Pathophysiology of involuntary emotional expression disorder

Peter V. Rabins, David B. Arciniegas

Research output: Contribution to journalReview articlepeer-review


Extensive clinical experience and research suggest that a cortico-limbic-subcortico-thalamic-ponto-cerebellar network plays a significant role in the expression of human emotions. This network includes specific cerebral, cerebellar, and brainstem areas and their multiple projections/pathways, with activity modulated through serotonergic, dopaminergic, glutamatergic, and possibly sigma receptor neurotransmitter systems. Disruptions of regulatory and inhibitory mechanisms in the structure and function of this network likely constitute a pathophysiological basis for the crying and laughing episodes characteristic of involuntary emotional expression disorder. Pharmacologic interventions targeting the neurochemical modulators of the emotional expression systems may afford opportunities for symptom control among persons affected by this disorder.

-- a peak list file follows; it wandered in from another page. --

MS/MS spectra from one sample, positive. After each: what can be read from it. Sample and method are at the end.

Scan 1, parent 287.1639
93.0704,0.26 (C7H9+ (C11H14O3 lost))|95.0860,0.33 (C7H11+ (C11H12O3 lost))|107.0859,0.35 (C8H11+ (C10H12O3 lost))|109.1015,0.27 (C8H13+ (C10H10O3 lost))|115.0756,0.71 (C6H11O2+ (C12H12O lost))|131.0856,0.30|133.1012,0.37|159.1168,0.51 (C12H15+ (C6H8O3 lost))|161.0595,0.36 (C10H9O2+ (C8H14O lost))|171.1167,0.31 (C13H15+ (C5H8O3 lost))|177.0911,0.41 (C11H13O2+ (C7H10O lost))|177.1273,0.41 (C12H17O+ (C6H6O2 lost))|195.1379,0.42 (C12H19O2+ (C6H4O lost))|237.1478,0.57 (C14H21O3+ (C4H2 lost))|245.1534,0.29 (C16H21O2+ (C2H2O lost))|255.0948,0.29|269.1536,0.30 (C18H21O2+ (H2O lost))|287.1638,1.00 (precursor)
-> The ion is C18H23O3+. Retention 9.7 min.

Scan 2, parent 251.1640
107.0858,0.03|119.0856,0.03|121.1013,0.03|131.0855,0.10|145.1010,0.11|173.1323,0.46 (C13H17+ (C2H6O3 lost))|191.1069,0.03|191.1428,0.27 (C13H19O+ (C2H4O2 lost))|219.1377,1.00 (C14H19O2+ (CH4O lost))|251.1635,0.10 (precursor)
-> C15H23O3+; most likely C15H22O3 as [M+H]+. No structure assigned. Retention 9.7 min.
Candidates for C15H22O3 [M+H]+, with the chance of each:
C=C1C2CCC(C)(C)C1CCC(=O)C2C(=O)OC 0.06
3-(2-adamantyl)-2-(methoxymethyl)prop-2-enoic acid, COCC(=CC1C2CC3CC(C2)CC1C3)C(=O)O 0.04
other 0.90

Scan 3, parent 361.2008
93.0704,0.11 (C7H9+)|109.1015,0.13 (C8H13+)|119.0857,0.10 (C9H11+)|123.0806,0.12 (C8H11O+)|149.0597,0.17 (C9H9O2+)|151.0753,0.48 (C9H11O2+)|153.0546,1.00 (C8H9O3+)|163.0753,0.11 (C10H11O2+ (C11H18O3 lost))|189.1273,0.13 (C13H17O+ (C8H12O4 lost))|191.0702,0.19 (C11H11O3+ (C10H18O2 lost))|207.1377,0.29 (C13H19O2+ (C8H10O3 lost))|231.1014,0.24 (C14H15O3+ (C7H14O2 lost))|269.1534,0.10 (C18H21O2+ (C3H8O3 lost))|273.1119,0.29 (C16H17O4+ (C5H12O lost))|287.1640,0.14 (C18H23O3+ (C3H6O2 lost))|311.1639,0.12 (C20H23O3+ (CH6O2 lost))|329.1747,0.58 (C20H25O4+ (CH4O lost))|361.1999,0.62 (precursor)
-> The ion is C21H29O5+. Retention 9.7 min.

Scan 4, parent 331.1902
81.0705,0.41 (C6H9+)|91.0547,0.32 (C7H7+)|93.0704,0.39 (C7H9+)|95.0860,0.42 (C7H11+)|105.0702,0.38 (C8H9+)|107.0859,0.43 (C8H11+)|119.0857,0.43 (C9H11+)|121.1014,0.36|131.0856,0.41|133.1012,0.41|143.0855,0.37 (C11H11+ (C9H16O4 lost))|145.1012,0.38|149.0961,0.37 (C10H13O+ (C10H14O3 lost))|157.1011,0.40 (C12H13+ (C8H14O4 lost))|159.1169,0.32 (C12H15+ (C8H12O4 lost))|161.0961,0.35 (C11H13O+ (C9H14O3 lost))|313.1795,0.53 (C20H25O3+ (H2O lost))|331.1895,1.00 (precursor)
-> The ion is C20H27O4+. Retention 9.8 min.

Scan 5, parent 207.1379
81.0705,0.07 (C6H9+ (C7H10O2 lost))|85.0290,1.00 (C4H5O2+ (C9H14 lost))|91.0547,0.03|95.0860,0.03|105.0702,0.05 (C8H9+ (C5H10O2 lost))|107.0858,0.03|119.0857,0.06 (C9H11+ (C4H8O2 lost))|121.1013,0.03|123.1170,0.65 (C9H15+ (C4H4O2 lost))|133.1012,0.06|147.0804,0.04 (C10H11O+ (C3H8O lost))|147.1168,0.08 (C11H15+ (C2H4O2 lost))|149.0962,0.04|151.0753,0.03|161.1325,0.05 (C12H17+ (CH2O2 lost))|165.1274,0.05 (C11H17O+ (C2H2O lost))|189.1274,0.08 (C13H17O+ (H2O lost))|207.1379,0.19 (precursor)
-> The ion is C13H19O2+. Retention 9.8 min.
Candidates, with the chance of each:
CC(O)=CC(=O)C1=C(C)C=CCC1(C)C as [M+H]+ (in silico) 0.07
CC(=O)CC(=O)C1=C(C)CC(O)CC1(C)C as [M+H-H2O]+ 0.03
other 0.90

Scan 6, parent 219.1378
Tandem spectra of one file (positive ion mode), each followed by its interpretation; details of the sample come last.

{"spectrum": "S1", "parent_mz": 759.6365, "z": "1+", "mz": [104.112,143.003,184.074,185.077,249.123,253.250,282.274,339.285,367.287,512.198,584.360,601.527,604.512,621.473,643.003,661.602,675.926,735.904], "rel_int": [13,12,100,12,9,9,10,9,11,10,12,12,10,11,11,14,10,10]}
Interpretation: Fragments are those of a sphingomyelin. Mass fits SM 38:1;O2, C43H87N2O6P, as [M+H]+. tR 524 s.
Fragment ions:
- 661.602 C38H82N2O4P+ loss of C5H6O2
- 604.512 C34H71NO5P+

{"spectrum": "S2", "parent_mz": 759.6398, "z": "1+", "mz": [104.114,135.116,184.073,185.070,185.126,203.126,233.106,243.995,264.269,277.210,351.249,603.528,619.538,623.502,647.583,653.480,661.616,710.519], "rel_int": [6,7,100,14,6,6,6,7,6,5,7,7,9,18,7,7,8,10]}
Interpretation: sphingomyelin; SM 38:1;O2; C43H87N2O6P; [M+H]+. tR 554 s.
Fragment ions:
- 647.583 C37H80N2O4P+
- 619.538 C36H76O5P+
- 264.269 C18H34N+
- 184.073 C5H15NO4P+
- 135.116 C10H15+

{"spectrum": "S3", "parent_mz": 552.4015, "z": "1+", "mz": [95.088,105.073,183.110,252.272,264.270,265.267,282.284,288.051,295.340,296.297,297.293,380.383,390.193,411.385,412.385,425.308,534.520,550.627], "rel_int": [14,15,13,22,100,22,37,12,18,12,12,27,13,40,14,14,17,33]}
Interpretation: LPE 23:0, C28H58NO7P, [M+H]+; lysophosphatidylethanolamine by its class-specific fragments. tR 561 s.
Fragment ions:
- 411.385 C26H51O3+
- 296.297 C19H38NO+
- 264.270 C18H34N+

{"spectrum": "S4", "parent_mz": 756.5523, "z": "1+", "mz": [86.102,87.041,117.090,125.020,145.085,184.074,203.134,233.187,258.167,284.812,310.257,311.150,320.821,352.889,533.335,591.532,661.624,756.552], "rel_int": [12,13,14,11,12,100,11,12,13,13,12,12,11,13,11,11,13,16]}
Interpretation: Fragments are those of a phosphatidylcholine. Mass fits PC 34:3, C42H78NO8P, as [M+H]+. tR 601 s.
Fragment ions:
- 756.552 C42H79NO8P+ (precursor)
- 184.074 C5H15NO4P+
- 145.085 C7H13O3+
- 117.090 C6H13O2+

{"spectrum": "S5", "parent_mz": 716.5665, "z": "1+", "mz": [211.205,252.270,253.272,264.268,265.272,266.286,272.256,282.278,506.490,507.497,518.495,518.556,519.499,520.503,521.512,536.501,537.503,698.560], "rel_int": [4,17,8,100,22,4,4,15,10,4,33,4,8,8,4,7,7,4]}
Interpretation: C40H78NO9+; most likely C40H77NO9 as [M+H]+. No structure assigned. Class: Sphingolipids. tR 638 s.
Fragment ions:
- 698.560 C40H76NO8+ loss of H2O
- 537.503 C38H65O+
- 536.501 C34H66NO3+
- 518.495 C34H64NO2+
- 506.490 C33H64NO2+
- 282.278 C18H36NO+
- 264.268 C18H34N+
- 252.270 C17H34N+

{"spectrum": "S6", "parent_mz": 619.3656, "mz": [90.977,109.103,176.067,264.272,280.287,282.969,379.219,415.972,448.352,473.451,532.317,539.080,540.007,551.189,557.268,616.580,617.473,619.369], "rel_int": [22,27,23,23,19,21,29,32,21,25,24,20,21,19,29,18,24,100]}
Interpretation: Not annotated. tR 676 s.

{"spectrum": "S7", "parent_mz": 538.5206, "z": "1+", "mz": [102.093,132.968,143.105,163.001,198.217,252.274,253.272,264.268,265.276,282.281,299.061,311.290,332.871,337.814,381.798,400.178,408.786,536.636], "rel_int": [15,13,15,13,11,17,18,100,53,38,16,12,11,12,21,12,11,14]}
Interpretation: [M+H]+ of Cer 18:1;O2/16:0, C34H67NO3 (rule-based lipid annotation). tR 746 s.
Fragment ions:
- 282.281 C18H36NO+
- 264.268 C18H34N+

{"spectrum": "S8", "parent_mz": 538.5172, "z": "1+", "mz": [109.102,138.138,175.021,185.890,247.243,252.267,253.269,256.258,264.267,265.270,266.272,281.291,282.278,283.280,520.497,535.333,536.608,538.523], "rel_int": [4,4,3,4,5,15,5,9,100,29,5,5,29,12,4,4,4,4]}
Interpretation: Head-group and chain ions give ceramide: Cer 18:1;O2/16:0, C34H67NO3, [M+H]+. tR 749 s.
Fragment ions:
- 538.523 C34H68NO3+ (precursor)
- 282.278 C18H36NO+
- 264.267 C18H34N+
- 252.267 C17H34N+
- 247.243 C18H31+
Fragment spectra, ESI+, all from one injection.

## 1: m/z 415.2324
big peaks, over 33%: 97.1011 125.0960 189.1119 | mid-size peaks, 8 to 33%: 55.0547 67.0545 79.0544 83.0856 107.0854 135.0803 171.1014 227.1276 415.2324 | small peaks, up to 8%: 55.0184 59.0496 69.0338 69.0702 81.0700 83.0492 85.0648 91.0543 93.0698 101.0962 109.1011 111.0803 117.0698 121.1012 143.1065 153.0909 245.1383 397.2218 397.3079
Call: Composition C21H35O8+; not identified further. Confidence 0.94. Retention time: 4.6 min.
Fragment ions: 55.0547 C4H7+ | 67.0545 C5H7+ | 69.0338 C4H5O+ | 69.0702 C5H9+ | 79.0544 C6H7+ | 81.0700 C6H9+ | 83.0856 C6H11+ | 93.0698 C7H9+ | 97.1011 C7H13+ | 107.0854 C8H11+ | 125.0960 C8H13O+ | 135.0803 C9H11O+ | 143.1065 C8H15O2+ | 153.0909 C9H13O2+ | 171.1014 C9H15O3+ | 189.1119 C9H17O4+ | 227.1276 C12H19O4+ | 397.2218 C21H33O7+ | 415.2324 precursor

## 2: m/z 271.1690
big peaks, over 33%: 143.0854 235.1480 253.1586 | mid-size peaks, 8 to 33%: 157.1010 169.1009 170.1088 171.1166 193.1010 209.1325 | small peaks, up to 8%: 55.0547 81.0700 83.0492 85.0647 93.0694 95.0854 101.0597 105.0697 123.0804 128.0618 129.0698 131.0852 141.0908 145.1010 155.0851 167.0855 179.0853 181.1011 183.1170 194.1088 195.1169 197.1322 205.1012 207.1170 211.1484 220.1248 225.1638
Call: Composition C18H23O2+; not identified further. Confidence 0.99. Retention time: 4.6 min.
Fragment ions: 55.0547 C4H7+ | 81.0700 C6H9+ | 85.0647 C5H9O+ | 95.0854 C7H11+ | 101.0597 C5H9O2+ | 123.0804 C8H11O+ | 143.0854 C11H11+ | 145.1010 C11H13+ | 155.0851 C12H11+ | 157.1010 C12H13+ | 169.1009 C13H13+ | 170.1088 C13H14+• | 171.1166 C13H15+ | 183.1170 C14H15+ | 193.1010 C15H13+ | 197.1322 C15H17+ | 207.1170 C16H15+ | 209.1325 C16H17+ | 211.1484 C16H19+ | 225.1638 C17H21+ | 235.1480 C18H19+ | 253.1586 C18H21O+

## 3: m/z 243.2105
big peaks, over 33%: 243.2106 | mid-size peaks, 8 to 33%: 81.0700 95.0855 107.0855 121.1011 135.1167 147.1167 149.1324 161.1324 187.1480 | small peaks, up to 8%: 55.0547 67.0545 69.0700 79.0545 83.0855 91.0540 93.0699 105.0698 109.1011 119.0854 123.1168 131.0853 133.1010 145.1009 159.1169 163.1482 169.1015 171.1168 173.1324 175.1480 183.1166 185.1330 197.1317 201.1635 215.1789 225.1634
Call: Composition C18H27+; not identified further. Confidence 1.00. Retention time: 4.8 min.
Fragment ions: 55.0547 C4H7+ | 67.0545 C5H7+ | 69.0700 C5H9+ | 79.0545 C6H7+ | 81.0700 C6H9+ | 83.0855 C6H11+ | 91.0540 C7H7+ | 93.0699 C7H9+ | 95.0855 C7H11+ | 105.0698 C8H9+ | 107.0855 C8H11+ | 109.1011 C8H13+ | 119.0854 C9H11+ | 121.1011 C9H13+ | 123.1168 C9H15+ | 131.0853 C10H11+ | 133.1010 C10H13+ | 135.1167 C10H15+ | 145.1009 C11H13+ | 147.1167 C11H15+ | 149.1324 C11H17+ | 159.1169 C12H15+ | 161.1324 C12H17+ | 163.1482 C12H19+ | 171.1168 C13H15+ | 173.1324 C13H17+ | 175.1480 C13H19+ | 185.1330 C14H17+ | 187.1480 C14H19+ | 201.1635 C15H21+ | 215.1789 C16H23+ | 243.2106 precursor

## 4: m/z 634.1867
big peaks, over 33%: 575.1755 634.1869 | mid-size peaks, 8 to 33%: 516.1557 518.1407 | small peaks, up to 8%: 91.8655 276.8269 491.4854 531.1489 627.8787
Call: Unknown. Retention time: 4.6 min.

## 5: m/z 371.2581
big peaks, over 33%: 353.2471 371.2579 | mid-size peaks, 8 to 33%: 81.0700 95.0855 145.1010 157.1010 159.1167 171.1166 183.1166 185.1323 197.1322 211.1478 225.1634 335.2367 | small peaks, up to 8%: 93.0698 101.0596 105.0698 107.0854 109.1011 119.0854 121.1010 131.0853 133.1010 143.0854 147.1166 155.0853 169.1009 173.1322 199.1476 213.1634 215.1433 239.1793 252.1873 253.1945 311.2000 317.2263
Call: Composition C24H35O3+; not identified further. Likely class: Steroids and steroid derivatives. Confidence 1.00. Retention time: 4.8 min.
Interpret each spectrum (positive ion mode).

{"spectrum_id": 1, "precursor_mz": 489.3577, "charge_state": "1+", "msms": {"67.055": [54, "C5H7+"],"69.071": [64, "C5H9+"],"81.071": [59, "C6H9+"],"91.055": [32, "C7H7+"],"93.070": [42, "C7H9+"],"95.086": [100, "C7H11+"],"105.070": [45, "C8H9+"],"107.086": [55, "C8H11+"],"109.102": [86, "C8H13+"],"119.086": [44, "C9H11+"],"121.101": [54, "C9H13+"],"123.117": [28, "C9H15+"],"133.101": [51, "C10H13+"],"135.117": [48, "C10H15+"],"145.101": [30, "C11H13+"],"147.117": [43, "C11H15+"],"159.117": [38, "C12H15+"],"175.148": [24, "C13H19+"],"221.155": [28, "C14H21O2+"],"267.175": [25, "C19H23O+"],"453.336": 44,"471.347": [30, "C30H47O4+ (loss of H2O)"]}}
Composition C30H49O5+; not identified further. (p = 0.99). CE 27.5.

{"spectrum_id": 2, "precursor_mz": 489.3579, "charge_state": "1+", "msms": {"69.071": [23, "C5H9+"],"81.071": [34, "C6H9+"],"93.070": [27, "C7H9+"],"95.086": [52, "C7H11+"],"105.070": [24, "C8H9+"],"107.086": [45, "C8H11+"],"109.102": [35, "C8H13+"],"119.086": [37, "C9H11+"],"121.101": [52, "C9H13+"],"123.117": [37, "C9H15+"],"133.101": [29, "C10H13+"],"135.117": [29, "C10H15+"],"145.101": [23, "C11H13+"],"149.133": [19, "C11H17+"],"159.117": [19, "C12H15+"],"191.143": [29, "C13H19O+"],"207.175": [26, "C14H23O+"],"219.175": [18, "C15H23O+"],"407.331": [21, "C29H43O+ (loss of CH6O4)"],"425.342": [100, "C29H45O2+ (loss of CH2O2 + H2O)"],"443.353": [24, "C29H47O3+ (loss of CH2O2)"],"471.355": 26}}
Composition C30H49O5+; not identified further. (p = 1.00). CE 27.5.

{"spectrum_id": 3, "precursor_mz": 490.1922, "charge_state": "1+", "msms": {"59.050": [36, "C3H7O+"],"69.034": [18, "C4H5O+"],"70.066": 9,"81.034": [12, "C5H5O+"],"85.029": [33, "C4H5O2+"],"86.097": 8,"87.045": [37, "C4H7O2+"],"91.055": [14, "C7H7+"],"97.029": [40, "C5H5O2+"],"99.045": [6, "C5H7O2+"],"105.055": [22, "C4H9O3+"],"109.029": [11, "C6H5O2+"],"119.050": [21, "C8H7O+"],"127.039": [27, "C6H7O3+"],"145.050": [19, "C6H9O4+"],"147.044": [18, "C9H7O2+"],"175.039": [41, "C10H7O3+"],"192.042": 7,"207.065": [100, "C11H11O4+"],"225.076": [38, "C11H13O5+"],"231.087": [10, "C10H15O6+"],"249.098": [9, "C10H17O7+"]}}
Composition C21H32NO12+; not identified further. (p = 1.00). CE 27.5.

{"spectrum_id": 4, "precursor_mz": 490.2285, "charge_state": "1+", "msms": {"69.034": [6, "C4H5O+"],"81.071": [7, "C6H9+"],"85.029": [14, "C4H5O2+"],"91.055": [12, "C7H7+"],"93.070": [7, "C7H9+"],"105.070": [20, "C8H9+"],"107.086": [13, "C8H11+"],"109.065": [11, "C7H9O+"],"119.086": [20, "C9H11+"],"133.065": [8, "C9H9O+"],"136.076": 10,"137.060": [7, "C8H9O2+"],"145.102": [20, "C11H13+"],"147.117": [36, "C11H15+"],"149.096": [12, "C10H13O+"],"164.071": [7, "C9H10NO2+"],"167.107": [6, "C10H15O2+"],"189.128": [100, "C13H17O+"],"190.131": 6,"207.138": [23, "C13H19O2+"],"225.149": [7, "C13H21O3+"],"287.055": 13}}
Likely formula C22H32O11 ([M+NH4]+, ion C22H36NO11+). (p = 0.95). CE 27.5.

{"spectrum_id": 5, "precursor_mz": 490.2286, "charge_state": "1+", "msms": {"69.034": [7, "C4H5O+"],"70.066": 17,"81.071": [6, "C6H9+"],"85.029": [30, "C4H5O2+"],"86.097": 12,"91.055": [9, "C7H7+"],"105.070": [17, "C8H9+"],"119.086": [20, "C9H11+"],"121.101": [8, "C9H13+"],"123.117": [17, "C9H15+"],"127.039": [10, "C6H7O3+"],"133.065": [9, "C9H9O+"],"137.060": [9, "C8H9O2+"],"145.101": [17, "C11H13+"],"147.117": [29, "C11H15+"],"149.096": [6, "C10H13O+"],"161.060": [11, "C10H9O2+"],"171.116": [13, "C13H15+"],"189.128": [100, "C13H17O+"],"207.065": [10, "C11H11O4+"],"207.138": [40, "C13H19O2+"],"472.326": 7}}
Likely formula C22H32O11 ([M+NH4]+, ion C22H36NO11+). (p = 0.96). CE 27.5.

Original languageEnglish (US)
Pages (from-to)17-22
Number of pages6
JournalCNS spectrums
Issue number4 SUPPL. 5
StatePublished - Apr 1 2007

ASJC Scopus subject areas

  • Clinical Neurology
  • Psychiatry and Mental health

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